Kerala HC verdict on girl’s expulsion polarises debate on live-in relationships

  • HT Correspondent, Hindustan Times, Thiruvananthapuram
  • Updated: Jul 19, 2016 19:09 IST
The Supreme Court last year ruled that with passing time, the society has accepted live-in relationship and it does not attract any penal action. (Shutterstock)

The Kerala high court on Monday upheld a girl’s expulsion from college for living with her lover, polarising the debate over live-in relationships.

Activists and some students flayed the verdict for being “discriminatory” and against a Supreme Court ruling on live-in relationships, but many parents and college authorities hailed it as necessary for discipline on campus.

The 19-year-old girl, a student of Mar Thoma College of Science and Technology near Kollam (South Kerala), had approached the court after the college rusticated her citing her live-in relationship with a 20-year-old youth who was studying in the same college.

The girl was expelled from college after the couple was apprehended by police from hotel on a missing person complaint filed by her parents. No arrests were made.

She submitted before the high court that she was in the fourth semester, and should be re-admitted given good academic track record. But the single-bench headed by justice K Vinod Chandran turned down her plea.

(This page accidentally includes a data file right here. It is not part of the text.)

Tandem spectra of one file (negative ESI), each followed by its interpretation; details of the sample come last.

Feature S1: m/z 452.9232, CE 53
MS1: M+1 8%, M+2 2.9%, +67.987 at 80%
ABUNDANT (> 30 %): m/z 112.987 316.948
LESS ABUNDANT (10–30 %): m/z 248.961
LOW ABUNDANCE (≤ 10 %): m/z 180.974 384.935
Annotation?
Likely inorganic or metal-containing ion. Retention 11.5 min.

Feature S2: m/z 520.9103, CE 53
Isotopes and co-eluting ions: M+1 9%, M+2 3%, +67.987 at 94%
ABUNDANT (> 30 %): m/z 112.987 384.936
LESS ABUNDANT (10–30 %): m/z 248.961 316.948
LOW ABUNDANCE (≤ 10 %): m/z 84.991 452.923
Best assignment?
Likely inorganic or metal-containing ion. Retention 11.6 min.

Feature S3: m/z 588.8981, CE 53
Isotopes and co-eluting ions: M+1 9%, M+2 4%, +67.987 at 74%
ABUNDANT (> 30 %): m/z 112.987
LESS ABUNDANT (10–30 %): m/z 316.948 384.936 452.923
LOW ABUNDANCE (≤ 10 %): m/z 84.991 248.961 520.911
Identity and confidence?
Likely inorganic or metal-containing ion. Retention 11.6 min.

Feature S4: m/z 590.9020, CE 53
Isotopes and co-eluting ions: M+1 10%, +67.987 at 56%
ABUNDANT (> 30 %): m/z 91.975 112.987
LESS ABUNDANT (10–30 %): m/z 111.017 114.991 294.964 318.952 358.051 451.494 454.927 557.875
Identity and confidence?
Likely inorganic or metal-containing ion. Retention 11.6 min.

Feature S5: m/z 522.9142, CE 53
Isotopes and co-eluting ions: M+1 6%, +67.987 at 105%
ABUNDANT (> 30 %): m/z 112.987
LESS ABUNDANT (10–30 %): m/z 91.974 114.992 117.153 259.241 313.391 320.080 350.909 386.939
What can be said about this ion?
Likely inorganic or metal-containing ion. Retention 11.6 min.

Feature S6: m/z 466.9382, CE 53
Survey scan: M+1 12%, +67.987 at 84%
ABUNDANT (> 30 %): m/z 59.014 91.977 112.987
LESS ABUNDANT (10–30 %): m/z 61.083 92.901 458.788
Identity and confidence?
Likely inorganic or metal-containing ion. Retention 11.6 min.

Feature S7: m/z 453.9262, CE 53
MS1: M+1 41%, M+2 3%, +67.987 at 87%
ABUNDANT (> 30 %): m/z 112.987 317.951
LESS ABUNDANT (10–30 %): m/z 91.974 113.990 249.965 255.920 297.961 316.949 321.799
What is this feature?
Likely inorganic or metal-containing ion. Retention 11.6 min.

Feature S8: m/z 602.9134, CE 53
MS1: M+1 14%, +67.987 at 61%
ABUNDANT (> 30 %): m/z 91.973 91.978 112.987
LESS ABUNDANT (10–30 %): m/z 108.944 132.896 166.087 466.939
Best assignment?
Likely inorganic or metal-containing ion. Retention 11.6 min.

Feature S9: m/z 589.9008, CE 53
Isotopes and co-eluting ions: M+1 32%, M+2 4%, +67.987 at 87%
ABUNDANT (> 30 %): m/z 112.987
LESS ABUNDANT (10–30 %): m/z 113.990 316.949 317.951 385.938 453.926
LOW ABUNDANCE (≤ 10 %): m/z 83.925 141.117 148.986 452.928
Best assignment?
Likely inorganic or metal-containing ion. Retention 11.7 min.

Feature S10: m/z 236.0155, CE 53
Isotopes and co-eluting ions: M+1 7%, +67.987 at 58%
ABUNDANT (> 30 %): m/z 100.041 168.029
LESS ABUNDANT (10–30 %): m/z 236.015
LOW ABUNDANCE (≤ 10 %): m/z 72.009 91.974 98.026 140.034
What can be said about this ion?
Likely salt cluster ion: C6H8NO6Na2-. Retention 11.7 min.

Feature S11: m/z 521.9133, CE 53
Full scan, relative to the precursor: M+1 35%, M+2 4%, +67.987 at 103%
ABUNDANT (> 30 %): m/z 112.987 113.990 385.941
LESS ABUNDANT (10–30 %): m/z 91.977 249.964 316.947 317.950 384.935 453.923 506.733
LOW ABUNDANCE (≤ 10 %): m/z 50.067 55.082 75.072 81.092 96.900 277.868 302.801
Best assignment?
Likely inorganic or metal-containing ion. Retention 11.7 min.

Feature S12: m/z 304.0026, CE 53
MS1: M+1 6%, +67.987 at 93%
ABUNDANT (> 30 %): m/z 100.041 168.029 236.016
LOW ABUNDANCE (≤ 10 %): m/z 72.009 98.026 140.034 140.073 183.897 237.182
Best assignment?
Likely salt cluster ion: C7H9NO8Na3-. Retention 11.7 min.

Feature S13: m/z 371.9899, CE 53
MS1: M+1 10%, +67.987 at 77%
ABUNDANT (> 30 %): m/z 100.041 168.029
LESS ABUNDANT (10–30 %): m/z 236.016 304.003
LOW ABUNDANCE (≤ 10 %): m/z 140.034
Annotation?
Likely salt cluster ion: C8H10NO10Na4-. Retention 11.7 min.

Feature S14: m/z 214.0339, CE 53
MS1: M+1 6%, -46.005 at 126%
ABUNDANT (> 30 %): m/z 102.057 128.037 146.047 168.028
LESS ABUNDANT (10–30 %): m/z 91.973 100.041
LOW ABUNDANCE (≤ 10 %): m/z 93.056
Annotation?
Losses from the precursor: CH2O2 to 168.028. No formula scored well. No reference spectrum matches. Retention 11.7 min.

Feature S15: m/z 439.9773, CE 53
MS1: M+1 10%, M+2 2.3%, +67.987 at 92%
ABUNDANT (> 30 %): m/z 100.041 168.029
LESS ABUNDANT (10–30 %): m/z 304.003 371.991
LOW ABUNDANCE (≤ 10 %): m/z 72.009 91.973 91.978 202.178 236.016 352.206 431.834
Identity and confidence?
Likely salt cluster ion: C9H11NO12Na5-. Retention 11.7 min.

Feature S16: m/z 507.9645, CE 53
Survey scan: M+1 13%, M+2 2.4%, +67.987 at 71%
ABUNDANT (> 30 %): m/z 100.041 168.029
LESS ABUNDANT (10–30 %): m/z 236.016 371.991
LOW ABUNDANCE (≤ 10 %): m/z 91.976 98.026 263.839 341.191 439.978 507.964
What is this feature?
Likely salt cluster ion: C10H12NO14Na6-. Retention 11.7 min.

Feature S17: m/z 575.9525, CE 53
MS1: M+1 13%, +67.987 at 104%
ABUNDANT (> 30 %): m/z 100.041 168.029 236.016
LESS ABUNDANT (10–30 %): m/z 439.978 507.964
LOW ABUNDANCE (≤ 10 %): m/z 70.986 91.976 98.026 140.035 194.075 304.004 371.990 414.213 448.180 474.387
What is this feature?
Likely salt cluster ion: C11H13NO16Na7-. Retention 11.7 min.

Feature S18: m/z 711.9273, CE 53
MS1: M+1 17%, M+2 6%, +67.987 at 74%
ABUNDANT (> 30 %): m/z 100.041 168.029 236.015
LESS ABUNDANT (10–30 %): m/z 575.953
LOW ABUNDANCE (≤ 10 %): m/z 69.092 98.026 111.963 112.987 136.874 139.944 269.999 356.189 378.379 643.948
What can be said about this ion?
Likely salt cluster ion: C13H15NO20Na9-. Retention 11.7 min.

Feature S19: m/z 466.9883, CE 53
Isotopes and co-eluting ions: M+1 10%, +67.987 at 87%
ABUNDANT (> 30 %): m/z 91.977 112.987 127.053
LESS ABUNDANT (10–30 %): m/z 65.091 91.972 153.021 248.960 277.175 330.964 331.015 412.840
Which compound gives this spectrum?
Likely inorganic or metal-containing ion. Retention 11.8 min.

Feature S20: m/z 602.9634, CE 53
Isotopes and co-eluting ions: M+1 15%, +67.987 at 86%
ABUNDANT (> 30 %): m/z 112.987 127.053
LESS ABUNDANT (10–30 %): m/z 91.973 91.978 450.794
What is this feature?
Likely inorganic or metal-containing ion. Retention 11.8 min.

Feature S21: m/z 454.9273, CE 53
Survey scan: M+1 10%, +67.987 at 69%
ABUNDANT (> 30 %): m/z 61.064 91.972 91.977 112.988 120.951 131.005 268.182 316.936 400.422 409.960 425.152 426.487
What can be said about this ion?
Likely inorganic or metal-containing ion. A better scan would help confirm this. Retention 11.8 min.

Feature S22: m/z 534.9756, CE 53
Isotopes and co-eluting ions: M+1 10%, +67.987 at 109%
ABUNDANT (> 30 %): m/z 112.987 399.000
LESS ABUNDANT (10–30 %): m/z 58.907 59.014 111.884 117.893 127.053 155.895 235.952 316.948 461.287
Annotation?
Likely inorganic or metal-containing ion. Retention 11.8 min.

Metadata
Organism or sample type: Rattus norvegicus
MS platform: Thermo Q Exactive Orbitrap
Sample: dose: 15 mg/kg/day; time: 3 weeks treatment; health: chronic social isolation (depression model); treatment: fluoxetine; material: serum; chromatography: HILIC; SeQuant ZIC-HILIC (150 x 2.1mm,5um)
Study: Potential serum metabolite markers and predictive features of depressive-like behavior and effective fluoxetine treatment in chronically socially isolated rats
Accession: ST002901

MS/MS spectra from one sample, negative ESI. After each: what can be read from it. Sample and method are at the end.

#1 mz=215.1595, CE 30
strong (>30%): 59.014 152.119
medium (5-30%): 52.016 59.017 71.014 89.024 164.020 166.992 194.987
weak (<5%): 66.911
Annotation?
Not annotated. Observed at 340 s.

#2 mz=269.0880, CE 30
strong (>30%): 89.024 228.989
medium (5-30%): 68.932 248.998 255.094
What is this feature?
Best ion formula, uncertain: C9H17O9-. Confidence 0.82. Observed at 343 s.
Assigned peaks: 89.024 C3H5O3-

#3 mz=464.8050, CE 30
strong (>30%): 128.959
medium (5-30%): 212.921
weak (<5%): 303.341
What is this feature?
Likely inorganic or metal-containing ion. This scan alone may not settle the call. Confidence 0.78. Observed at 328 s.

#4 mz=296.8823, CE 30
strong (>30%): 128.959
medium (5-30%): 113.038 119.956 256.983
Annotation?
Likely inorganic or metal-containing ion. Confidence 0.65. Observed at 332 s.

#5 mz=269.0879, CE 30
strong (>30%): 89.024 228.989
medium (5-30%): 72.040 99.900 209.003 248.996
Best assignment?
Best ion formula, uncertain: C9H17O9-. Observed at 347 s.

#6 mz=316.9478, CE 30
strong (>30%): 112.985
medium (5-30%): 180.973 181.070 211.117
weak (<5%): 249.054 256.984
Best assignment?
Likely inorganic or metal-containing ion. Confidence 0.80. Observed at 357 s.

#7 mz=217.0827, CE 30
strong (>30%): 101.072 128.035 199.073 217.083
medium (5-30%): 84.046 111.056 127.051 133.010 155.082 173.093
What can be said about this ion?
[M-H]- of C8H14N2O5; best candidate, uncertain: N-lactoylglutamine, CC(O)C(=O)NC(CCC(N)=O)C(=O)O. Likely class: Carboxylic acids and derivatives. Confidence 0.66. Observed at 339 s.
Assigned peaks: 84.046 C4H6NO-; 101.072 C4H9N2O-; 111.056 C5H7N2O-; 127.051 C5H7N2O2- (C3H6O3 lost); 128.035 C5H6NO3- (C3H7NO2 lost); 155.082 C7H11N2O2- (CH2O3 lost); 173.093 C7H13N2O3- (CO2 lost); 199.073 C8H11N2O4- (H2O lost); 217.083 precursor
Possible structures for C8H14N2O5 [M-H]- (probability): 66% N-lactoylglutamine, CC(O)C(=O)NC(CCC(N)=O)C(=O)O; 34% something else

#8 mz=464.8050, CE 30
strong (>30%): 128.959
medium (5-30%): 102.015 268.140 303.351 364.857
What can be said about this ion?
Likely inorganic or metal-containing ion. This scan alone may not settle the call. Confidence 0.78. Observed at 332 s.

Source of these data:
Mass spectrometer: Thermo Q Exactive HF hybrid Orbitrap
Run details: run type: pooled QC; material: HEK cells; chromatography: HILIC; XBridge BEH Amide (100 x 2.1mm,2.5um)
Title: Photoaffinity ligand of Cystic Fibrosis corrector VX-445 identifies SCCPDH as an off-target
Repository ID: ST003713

“This is not a mere case of falling in love — two students taking a drastic step of eloping and living together without contracting a marriage. When taking such a drastic step for the sake of love, they should also be ready to face consequences,” the court observed while upholding the decision of the college.

The court noted that the college’s concern of setting an example for other students and ensuring discipline could also not be brushed aside. Earlier, the University of Kerala, to which the college is affiliated, had refused to interfere with the action taken by the college management.

The court requested the college to explore all possibilities of re-admitting the student with some conditions, but the college expressed helplessness claiming such a precedent would set a bad example.

“We are not against live-in relationships. But discipline is the touchstone of any educational institution. Reputation is essential for a privately-run institution like this,” said principal Prof KC Mathew.

The decision against the right of two consenting adults has draw flaw from women rights activists, many whom have pledged their support to the girl.

“Last year, the Supreme Court had ruled that live-in relationship is an accepted norm in society and it does not attract any penal action,” a woman activist in Kochi. “The minor irritant here is the boy is yet to complete 21 years. But it doesn’t mean the poor girl should be thrown out of her college.”

The girl’s counsel KV Anil Kumar said: “We are planning to move an appeal either in a division bench or the Supreme Court. Otherwise the judgment will affect the career of a bright student who scored more than 80% marks in all semesters.”

He claimed the college authorities initially promised to allow the girl to continue her studies there but later backtracked.

The boy has already transferred out of the college, he added, and the parents of the couple have agreed to their marriage once the boy turns 21.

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